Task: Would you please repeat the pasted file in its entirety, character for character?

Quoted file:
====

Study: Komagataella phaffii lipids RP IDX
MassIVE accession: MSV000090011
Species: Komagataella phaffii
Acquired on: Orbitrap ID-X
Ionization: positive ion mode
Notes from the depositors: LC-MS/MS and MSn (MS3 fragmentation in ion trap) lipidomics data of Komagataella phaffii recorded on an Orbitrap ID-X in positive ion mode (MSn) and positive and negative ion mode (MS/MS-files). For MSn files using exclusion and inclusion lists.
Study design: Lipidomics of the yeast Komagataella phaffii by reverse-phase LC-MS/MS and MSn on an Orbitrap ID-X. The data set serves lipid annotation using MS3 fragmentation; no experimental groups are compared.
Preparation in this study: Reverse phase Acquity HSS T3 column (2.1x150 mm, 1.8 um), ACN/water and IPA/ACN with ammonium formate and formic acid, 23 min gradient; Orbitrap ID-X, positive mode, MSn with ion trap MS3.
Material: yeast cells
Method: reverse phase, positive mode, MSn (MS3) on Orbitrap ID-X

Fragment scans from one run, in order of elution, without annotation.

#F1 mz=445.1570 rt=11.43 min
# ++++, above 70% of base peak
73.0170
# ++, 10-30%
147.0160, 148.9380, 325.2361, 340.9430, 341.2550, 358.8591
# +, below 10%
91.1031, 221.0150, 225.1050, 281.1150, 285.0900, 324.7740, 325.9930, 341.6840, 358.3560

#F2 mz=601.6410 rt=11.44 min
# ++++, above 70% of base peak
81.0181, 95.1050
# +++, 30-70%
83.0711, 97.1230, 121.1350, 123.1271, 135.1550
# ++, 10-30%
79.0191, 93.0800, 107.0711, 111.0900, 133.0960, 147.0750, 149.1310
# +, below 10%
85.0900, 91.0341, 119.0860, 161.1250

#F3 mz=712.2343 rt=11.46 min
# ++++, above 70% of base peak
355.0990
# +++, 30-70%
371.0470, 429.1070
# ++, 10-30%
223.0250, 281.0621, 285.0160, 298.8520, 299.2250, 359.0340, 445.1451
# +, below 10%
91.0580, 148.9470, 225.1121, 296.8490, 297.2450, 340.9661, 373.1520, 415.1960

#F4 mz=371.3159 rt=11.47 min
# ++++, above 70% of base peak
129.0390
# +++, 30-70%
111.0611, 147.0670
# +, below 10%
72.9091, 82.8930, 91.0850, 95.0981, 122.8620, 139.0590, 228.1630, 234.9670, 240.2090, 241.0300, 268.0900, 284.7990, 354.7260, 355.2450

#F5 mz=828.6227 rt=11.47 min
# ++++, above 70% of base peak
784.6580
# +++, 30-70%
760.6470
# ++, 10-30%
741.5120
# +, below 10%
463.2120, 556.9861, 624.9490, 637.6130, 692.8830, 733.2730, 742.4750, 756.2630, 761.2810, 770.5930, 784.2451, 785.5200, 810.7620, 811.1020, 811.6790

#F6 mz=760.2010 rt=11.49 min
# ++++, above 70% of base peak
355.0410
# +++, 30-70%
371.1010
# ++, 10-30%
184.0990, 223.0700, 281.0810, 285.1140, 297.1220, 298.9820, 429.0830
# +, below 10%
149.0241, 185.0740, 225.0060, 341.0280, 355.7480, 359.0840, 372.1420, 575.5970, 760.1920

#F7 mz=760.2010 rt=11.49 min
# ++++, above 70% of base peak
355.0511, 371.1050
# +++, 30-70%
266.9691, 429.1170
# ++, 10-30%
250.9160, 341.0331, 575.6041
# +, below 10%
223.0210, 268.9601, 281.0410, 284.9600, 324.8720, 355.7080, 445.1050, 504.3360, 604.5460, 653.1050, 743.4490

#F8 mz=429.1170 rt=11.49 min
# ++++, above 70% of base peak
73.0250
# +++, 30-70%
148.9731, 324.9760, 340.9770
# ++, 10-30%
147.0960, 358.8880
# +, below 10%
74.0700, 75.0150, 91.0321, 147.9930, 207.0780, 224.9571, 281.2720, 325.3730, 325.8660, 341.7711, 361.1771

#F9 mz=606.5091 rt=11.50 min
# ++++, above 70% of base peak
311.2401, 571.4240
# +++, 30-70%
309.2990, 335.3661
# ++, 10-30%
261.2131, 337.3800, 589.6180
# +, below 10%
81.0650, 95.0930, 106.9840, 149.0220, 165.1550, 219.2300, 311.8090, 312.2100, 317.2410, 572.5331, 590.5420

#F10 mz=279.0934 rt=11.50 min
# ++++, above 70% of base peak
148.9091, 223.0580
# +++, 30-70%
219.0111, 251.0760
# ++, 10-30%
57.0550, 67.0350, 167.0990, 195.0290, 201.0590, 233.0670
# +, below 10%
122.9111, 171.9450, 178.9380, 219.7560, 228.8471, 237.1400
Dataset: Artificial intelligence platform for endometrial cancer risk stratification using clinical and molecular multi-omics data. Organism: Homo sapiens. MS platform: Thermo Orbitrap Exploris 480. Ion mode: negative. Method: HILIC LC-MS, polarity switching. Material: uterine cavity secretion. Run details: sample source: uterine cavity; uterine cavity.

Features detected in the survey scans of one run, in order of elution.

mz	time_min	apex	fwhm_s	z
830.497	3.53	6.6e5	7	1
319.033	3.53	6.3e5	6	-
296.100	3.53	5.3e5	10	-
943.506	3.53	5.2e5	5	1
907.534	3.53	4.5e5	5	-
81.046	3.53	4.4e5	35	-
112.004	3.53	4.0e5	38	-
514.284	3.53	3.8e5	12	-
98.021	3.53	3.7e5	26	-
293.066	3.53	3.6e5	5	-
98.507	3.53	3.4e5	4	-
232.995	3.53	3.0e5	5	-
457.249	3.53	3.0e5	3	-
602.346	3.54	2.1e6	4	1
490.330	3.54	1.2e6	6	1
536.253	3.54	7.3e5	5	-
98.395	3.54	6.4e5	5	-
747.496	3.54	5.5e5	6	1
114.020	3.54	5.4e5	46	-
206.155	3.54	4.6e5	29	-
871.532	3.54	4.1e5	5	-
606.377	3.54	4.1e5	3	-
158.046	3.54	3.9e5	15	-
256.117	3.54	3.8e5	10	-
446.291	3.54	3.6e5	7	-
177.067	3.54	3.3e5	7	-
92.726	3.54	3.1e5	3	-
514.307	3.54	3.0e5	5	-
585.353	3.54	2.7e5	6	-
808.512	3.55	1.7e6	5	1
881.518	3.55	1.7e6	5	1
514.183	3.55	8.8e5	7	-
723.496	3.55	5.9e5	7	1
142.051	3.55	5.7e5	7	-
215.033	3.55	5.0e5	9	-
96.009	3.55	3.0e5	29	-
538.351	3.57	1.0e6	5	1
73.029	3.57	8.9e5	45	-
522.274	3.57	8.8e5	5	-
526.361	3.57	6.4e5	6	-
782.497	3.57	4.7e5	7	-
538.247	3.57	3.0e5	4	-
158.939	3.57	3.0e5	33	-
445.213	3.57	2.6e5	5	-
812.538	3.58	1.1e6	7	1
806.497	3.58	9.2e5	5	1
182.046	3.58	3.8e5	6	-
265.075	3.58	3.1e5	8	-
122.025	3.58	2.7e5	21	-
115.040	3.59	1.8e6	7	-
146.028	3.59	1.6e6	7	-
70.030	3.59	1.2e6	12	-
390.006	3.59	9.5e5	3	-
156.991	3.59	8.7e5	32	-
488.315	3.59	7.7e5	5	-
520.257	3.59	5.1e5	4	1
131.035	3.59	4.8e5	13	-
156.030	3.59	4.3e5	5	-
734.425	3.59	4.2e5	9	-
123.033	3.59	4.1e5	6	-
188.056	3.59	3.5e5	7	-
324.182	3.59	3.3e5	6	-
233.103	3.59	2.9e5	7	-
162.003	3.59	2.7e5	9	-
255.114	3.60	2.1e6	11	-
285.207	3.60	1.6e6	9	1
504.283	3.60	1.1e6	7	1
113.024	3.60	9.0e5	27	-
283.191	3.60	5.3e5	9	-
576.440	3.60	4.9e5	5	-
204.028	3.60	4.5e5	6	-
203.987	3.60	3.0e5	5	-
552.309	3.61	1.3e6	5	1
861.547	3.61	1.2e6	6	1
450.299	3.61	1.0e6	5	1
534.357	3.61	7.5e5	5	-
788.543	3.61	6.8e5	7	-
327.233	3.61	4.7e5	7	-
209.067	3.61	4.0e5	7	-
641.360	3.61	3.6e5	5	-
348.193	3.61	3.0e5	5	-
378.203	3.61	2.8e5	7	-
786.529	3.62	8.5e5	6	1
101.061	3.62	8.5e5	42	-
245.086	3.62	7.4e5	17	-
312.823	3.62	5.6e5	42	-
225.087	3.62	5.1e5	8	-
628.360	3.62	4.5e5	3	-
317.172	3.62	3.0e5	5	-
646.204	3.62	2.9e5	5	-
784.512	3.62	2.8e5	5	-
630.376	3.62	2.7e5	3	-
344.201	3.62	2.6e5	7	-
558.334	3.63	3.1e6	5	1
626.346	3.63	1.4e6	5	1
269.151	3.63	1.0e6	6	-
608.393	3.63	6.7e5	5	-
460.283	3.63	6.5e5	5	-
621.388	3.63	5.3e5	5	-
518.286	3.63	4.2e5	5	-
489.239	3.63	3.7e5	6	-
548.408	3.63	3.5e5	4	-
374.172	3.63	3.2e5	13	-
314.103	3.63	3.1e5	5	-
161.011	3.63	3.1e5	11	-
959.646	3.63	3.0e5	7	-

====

Study: Komagataella phaffii lipids RP IDX
MassIVE accession: MSV000090011
Species: Komagataella phaffii
Acquired on: Orbitrap ID-X
Ionization: positive ion mode
Notes from the depositors: LC-MS/MS and MSn (MS3 fragmentation in ion trap) lipidomics data of Komagataella phaffii recorded on an Orbitrap ID-X in positive ion mode (MSn) and positive and negative ion mode (MS/MS-files). For MSn files using exclusion and inclusion lists.
Study design: Lipidomics of the yeast Komagataella phaffii by reverse-phase LC-MS/MS and MSn on an Orbitrap ID-X. The data set serves lipid annotation using MS3 fragmentation; no experimental groups are compared.
Preparation in this study: Reverse phase Acquity HSS T3 column (2.1x150 mm, 1.8 um), ACN/water and IPA/ACN with ammonium formate and formic acid, 23 min gradient; Orbitrap ID-X, positive mode, MSn with ion trap MS3.
Material: yeast cells
Method: reverse phase, positive mode, MSn (MS3) on Orbitrap ID-X

Fragment scans from one run, in order of elution, without annotation.

#F1 mz=445.1570 rt=11.43 min
# ++++, above 70% of base peak
73.0170
# ++, 10-30%
147.0160, 148.9380, 325.2361, 340.9430, 341.2550, 358.8591
# +, below 10%
91.1031, 221.0150, 225.1050, 281.1150, 285.0900, 324.7740, 325.9930, 341.6840, 358.3560

#F2 mz=601.6410 rt=11.44 min
# ++++, above 70% of base peak
81.0181, 95.1050
# +++, 30-70%
83.0711, 97.1230, 121.1350, 123.1271, 135.1550
# ++, 10-30%
79.0191, 93.0800, 107.0711, 111.0900, 133.0960, 147.0750, 149.1310
# +, below 10%
85.0900, 91.0341, 119.0860, 161.1250

#F3 mz=712.2343 rt=11.46 min
# ++++, above 70% of base peak
355.0990
# +++, 30-70%
371.0470, 429.1070
# ++, 10-30%
223.0250, 281.0621, 285.0160, 298.8520, 299.2250, 359.0340, 445.1451
# +, below 10%
91.0580, 148.9470, 225.1121, 296.8490, 297.2450, 340.9661, 373.1520, 415.1960

#F4 mz=371.3159 rt=11.47 min
# ++++, above 70% of base peak
129.0390
# +++, 30-70%
111.0611, 147.0670
# +, below 10%
72.9091, 82.8930, 91.0850, 95.0981, 122.8620, 139.0590, 228.1630, 234.9670, 240.2090, 241.0300, 268.0900, 284.7990, 354.7260, 355.2450

#F5 mz=828.6227 rt=11.47 min
# ++++, above 70% of base peak
784.6580
# +++, 30-70%
760.6470
# ++, 10-30%
741.5120
# +, below 10%
463.2120, 556.9861, 624.9490, 637.6130, 692.8830, 733.2730, 742.4750, 756.2630, 761.2810, 770.5930, 784.2451, 785.5200, 810.7620, 811.1020, 811.6790

#F6 mz=760.2010 rt=11.49 min
# ++++, above 70% of base peak
355.0410
# +++, 30-70%
371.1010
# ++, 10-30%
184.0990, 223.0700, 281.0810, 285.1140, 297.1220, 298.9820, 429.0830
# +, below 10%
149.0241, 185.0740, 225.0060, 341.0280, 355.7480, 359.0840, 372.1420, 575.5970, 760.1920

#F7 mz=760.2010 rt=11.49 min
# ++++, above 70% of base peak
355.0511, 371.1050
# +++, 30-70%
266.9691, 429.1170
# ++, 10-30%
250.9160, 341.0331, 575.6041
# +, below 10%
223.0210, 268.9601, 281.0410, 284.9600, 324.8720, 355.7080, 445.1050, 504.3360, 604.5460, 653.1050, 743.4490

#F8 mz=429.1170 rt=11.49 min
# ++++, above 70% of base peak
73.0250
# +++, 30-70%
148.9731, 324.9760, 340.9770
# ++, 10-30%
147.0960, 358.8880
# +, below 10%
74.0700, 75.0150, 91.0321, 147.9930, 207.0780, 224.9571, 281.2720, 325.3730, 325.8660, 341.7711, 361.1771

#F9 mz=606.5091 rt=11.50 min
# ++++, above 70% of base peak
311.2401, 571.4240
# +++, 30-70%
309.2990, 335.3661
# ++, 10-30%
261.2131, 337.3800, 589.6180
# +, below 10%
81.0650, 95.0930, 106.9840, 149.0220, 165.1550, 219.2300, 311.8090, 312.2100, 317.2410, 572.5331, 590.5420

#F10 mz=279.0934 rt=11.50 min
# ++++, above 70% of base peak
148.9091, 223.0580
# +++, 30-70%
219.0111, 251.0760
# ++, 10-30%
57.0550, 67.0350, 167.0990, 195.0290, 201.0590, 233.0670
# +, below 10%
122.9111, 171.9450, 178.9380, 219.7560, 228.8471, 237.1400
Dataset: Artificial intelligence platform for endometrial cancer risk stratification using clinical and molecular multi-omics data. Organism: Homo sapiens. MS platform: Thermo Orbitrap Exploris 480. Ion mode: negative. Method: HILIC LC-MS, polarity switching. Material: uterine cavity secretion. Run details: sample source: uterine cavity; uterine cavity.

Features detected in the survey scans of one run, in order of elution.

mz	time_min	apex	fwhm_s	z
830.497	3.53	6.6e5	7	1
319.033	3.53	6.3e5	6	-
296.100	3.53	5.3e5	10	-
943.506	3.53	5.2e5	5	1
907.534	3.53	4.5e5	5	-
81.046	3.53	4.4e5	35	-
112.004	3.53	4.0e5	38	-
514.284	3.53	3.8e5	12	-
98.021	3.53	3.7e5	26	-
293.066	3.53	3.6e5	5	-
98.507	3.53	3.4e5	4	-
232.995	3.53	3.0e5	5	-
457.249	3.53	3.0e5	3	-
602.346	3.54	2.1e6	4	1
490.330	3.54	1.2e6	6	1
536.253	3.54	7.3e5	5	-
98.395	3.54	6.4e5	5	-
747.496	3.54	5.5e5	6	1
114.020	3.54	5.4e5	46	-
206.155	3.54	4.6e5	29	-
871.532	3.54	4.1e5	5	-
606.377	3.54	4.1e5	3	-
158.046	3.54	3.9e5	15	-
256.117	3.54	3.8e5	10	-
446.291	3.54	3.6e5	7	-
177.067	3.54	3.3e5	7	-
92.726	3.54	3.1e5	3	-
514.307	3.54	3.0e5	5	-
585.353	3.54	2.7e5	6	-
808.512	3.55	1.7e6	5	1
881.518	3.55	1.7e6	5	1
514.183	3.55	8.8e5	7	-
723.496	3.55	5.9e5	7	1
142.051	3.55	5.7e5	7	-
215.033	3.55	5.0e5	9	-
96.009	3.55	3.0e5	29	-
538.351	3.57	1.0e6	5	1
73.029	3.57	8.9e5	45	-
522.274	3.57	8.8e5	5	-
526.361	3.57	6.4e5	6	-
782.497	3.57	4.7e5	7	-
538.247	3.57	3.0e5	4	-
158.939	3.57	3.0e5	33	-
445.213	3.57	2.6e5	5	-
812.538	3.58	1.1e6	7	1
806.497	3.58	9.2e5	5	1
182.046	3.58	3.8e5	6	-
265.075	3.58	3.1e5	8	-
122.025	3.58	2.7e5	21	-
115.040	3.59	1.8e6	7	-
146.028	3.59	1.6e6	7	-
70.030	3.59	1.2e6	12	-
390.006	3.59	9.5e5	3	-
156.991	3.59	8.7e5	32	-
488.315	3.59	7.7e5	5	-
520.257	3.59	5.1e5	4	1
131.035	3.59	4.8e5	13	-
156.030	3.59	4.3e5	5	-
734.425	3.59	4.2e5	9	-
123.033	3.59	4.1e5	6	-
188.056	3.59	3.5e5	7	-
324.182	3.59	3.3e5	6	-
233.103	3.59	2.9e5	7	-
162.003	3.59	2.7e5	9	-
255.114	3.60	2.1e6	11	-
285.207	3.60	1.6e6	9	1
504.283	3.60	1.1e6	7	1
113.024	3.60	9.0e5	27	-
283.191	3.60	5.3e5	9	-
576.440	3.60	4.9e5	5	-
204.028	3.60	4.5e5	6	-
203.987	3.60	3.0e5	5	-
552.309	3.61	1.3e6	5	1
861.547	3.61	1.2e6	6	1
450.299	3.61	1.0e6	5	1
534.357	3.61	7.5e5	5	-
788.543	3.61	6.8e5	7	-
327.233	3.61	4.7e5	7	-
209.067	3.61	4.0e5	7	-
641.360	3.61	3.6e5	5	-
348.193	3.61	3.0e5	5	-
378.203	3.61	2.8e5	7	-
786.529	3.62	8.5e5	6	1
101.061	3.62	8.5e5	42	-
245.086	3.62	7.4e5	17	-
312.823	3.62	5.6e5	42	-
225.087	3.62	5.1e5	8	-
628.360	3.62	4.5e5	3	-
317.172	3.62	3.0e5	5	-
646.204	3.62	2.9e5	5	-
784.512	3.62	2.8e5	5	-
630.376	3.62	2.7e5	3	-
344.201	3.62	2.6e5	7	-
558.334	3.63	3.1e6	5	1
626.346	3.63	1.4e6	5	1
269.151	3.63	1.0e6	6	-
608.393	3.63	6.7e5	5	-
460.283	3.63	6.5e5	5	-
621.388	3.63	5.3e5	5	-
518.286	3.63	4.2e5	5	-
489.239	3.63	3.7e5	6	-
548.408	3.63	3.5e5	4	-
374.172	3.63	3.2e5	13	-
314.103	3.63	3.1e5	5	-
161.011	3.63	3.1e5	11	-
959.646	3.63	3.0e5	7	-